So, this is it. All the cards are on the table.
Apple just had their Apple Watch event and unveiled their approach to "wearables". Android Wear is well known (and mostly panned). Pebble has a new iteration, with new watches and features.
If Apple doesn't pull this off, then wearables, at least as they are conceived of now, are DOA.
There are basically two interactions with wearables: Notifications and personal tracking. These seem to be the interactions the industry has settled on, and truth be told, it will take some time to figure out if there are more.
Everyone has their own take on it. Pebble debuted first, as basically a notification platform, but added personal tracking (aka step counting) later. They recently, and perhaps smartly, added the concept of traveling through notifications in a timeline manner. Watches are originally for tracking time, this makes sense. As to their personal tracking capabilities, folks like FitBit and their ilk have shown that it's not hard to count steps, so I suspect that Pebble will do this menial function well.
Pebble, at its base, is a simple platform. There are no frills. There aren't even touch screens. You just press the buttons on the sides to navigate around. The newest models have 64 bit color e-ink screens, the old ones are black and white. The design is... toyish, though the Steel is attractive, but the screens do little favor here.
Android Wear is taking the traditional Android path and fragmenting the whole thing like crazy. Square faces, round faces, different hardware on every single device. Some have heart-rate sensors, all of them track steps. It's a grab-bag of design and craziness.
It's also clumsy and non-intuitive to use. You slide left, right, up, down, who knows which way, to interact with it. It's a little bit like using one of those old sliding puzzles, where you try to arrange the pieces into a coherent picture, except you only get to see one tile at a time.
Apple is taking a different approach in that it has a "home screen" and offers seemingly immense personalization. This personalization may be the defining factor, but we shall see, since very few have actually used a device yet.
The devices are attractive and range widely in pricing, with the base model being near $100 more than the average Android Wear pricing and well above the Pebble pricing. In terms of finish, they are typical Apple, top-notch, so perhaps that is warranted.
But, why is this the last hail-Mary pass for this category?
I've used Pebble, I've used Android Wear, and both are rather infuriating in a very specific way. Quite honestly, you can discount the personal tracking options. They don't do much more than track if your arm is swinging and the devices I've seen have not tracked well. Ironically, the phone in my pocket seems to track my movement more reliably though I keep my phone in my pocket constantly.
No, with personal tracking out of the way, that leaves notifications, and being pinged by every single notification on your wrist will drive you to the brink of madness. You never quite realize how many notifications you get in a day until every single one hits your wrist in a way that you simply cannot ignore.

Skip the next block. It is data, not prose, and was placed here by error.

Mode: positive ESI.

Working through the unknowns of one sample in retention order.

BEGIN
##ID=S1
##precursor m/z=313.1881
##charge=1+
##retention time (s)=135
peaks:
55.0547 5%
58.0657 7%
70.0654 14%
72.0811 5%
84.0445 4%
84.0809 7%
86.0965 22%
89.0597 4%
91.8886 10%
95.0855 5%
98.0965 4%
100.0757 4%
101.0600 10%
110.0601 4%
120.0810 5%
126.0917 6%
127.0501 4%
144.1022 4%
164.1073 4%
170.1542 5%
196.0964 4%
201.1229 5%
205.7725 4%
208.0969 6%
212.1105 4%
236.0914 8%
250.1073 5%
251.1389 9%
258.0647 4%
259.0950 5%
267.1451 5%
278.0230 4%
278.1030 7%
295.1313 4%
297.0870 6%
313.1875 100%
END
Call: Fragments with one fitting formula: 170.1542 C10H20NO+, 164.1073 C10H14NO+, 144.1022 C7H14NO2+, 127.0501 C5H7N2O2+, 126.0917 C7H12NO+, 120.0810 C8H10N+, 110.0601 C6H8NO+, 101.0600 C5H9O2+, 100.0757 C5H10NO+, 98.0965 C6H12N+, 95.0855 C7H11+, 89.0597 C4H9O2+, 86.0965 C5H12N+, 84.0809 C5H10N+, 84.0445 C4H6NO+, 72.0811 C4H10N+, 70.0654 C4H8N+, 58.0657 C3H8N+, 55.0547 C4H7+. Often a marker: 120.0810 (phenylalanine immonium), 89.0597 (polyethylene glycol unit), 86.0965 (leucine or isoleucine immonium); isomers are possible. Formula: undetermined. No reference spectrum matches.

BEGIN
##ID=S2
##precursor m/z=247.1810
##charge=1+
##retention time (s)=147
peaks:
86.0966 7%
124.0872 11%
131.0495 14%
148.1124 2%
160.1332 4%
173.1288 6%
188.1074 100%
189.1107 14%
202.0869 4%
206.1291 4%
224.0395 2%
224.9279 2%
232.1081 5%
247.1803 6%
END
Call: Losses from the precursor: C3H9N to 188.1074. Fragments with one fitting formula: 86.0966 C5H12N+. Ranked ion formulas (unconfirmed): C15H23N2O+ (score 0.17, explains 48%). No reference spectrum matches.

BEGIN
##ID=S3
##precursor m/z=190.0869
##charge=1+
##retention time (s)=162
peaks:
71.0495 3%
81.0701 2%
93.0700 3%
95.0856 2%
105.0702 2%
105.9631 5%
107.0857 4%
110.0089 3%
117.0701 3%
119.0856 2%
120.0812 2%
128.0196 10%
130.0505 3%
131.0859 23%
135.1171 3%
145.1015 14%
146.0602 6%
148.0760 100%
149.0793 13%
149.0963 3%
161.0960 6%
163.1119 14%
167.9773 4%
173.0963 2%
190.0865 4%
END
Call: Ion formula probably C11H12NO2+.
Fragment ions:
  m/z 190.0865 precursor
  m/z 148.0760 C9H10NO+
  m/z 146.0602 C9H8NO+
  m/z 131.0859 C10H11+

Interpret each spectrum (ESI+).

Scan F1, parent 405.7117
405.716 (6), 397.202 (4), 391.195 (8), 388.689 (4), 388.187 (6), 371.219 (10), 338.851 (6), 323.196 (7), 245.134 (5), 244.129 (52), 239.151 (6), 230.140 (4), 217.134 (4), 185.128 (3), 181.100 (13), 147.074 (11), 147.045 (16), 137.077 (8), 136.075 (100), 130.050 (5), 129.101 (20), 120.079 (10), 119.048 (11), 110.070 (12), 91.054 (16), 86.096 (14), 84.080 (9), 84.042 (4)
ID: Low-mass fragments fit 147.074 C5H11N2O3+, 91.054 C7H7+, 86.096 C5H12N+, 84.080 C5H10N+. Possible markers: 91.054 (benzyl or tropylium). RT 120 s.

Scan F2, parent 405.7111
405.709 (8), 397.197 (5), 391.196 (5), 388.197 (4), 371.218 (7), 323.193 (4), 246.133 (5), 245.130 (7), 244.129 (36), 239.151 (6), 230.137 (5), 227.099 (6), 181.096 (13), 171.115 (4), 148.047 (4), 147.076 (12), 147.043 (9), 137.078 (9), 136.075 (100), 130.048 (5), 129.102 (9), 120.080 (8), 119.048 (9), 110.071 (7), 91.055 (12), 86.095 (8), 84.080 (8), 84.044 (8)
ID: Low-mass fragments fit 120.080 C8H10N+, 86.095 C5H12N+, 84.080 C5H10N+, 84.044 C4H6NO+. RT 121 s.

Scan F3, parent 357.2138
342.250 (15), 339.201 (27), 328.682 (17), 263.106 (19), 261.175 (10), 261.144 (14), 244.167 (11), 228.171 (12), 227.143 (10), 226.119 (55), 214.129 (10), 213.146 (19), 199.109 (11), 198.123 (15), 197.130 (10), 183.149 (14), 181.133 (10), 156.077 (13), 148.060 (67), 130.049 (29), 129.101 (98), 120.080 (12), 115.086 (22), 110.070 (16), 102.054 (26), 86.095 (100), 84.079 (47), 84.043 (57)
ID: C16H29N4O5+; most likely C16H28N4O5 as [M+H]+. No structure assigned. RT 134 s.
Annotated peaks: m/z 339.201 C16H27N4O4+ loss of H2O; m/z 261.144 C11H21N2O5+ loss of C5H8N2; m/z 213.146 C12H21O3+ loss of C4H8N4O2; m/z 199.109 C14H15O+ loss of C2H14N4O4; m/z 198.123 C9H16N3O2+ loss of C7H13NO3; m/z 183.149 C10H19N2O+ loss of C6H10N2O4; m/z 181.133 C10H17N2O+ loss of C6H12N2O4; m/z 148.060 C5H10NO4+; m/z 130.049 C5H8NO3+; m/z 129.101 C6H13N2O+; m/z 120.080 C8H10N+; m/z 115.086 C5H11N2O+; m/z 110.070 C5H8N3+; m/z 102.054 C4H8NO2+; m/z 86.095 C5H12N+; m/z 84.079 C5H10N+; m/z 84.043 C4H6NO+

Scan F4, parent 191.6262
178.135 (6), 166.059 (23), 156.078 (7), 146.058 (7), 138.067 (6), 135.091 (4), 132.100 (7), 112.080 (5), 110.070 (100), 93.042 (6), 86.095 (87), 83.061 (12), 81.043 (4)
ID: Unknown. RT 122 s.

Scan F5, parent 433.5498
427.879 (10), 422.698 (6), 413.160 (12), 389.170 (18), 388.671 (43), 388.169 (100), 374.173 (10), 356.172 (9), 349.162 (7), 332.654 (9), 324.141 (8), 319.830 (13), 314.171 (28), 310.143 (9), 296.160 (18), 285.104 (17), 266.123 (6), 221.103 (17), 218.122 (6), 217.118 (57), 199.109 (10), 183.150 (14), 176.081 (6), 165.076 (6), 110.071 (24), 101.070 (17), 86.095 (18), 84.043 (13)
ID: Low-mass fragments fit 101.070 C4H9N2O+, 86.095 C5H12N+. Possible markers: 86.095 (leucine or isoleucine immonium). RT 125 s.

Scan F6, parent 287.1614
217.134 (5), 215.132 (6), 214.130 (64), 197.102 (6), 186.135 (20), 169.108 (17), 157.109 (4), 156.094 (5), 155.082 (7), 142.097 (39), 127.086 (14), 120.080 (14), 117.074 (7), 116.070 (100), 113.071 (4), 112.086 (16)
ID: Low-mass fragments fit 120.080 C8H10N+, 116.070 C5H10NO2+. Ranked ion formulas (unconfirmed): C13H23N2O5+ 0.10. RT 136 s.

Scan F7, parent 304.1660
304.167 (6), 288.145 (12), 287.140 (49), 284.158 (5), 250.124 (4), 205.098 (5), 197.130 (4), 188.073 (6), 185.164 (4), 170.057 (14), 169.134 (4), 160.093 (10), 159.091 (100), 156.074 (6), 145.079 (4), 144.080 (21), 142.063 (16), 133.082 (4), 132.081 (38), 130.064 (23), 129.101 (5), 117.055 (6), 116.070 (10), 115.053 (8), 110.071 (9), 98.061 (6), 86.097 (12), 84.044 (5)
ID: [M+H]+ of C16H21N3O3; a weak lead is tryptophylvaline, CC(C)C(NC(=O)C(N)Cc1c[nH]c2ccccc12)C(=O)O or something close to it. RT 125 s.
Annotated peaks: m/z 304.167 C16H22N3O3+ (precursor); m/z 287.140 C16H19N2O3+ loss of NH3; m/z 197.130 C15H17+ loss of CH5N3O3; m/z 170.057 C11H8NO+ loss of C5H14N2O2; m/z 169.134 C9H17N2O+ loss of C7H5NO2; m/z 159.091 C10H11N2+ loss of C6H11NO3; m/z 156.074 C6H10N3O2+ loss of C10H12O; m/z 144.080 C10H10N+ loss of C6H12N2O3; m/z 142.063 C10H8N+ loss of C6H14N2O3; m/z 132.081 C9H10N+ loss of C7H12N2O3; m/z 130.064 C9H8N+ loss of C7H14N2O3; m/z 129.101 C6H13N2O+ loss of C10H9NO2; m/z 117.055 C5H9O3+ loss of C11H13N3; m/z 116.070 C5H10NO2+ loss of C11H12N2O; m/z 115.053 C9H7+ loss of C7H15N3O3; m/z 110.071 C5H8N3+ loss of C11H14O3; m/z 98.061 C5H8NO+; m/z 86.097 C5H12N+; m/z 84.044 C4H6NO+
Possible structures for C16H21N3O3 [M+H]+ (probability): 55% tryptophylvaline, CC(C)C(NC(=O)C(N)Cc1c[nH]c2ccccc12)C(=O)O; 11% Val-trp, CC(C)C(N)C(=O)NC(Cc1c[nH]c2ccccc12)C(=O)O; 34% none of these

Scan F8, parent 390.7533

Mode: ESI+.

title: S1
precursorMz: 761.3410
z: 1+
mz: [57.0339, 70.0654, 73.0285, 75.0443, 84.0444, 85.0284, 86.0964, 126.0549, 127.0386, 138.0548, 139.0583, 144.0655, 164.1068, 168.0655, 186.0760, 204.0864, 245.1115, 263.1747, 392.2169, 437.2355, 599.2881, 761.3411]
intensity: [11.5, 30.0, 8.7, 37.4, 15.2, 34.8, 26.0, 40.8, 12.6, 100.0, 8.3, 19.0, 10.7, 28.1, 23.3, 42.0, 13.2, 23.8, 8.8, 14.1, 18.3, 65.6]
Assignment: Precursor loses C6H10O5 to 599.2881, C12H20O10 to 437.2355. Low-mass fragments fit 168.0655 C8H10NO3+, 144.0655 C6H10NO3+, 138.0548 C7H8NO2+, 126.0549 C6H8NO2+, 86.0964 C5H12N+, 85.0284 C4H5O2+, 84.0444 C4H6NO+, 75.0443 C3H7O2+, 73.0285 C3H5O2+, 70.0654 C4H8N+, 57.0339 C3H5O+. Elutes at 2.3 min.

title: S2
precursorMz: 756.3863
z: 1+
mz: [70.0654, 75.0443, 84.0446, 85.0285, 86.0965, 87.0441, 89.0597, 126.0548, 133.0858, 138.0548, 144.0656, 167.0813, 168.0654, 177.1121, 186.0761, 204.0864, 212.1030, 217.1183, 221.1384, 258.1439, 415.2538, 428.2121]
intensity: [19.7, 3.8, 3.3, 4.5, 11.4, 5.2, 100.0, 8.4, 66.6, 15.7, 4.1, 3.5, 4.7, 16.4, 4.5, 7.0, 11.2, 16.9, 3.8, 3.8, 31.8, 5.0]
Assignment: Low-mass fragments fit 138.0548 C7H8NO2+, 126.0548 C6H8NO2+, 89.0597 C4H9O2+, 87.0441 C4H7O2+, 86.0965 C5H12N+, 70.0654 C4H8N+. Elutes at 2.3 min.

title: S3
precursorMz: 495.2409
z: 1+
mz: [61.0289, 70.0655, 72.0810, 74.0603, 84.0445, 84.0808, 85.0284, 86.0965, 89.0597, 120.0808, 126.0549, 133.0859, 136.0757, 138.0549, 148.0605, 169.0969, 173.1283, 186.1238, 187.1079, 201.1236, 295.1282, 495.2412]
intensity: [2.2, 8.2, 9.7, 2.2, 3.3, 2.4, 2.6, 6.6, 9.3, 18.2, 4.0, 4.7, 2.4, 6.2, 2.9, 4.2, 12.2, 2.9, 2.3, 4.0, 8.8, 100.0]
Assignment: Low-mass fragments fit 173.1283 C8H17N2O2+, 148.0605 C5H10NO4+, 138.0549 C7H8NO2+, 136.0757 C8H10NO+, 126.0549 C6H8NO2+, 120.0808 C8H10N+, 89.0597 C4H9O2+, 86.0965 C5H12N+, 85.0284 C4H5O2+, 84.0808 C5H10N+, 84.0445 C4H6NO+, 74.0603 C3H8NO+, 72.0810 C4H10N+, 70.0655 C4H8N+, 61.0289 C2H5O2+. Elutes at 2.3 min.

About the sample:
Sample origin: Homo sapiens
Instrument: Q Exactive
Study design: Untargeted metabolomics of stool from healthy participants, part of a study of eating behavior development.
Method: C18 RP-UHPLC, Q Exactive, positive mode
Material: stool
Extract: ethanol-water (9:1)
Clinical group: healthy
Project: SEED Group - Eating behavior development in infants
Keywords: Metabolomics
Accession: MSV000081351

I have had near panic attacks as servers go down or a tweet gets picked up by 1000 people. There is very little differentiation in the feel of a tweet or a server going down, so as your wrist lights up you just don't know what you're getting until you pull your wrist up to your face.
And you know what? You pull your wrist up to your face on every ping.
Now, at least on some platforms, you can customize that. But that's tedious and no one but the most die-hard geeks will do that. As a matter of fact, having to go in and do that myself is ridiculous on the face of it.
This device in my pocket quite literally knows everything about me. It knows who I interact with most frequently or who I put off til later. It knows which services I am terribly addicted to and which ones I barely touch. Why can't the OS itself do all of the personalization for me? Or at the least start the process?
Of course, that limits the wearable manufacturer to someone that is integrated with the OS. Sorry Pebble.
But until the problem of who gets to ping your wrist with privilege is solved in a way that doesn't require hours to set up wearables like what we're seeing here will be a niche. Google can do it, though who knows if they will. Apple could do it, but they seem to be against such things as a matter of principle, since it involves a lot of data. Pebble can only do it if the OS lets it, which I doubt will happen.
I will probably get an Apple Watch just to try one. But if my Pebble or my Android Wear devices are any indication it will be a passing fad. The day something blows up and drives me to constant distraction, the day I start to panic as I pull my wrist to my face over and over, that day I'll take it off and put it in a drawer.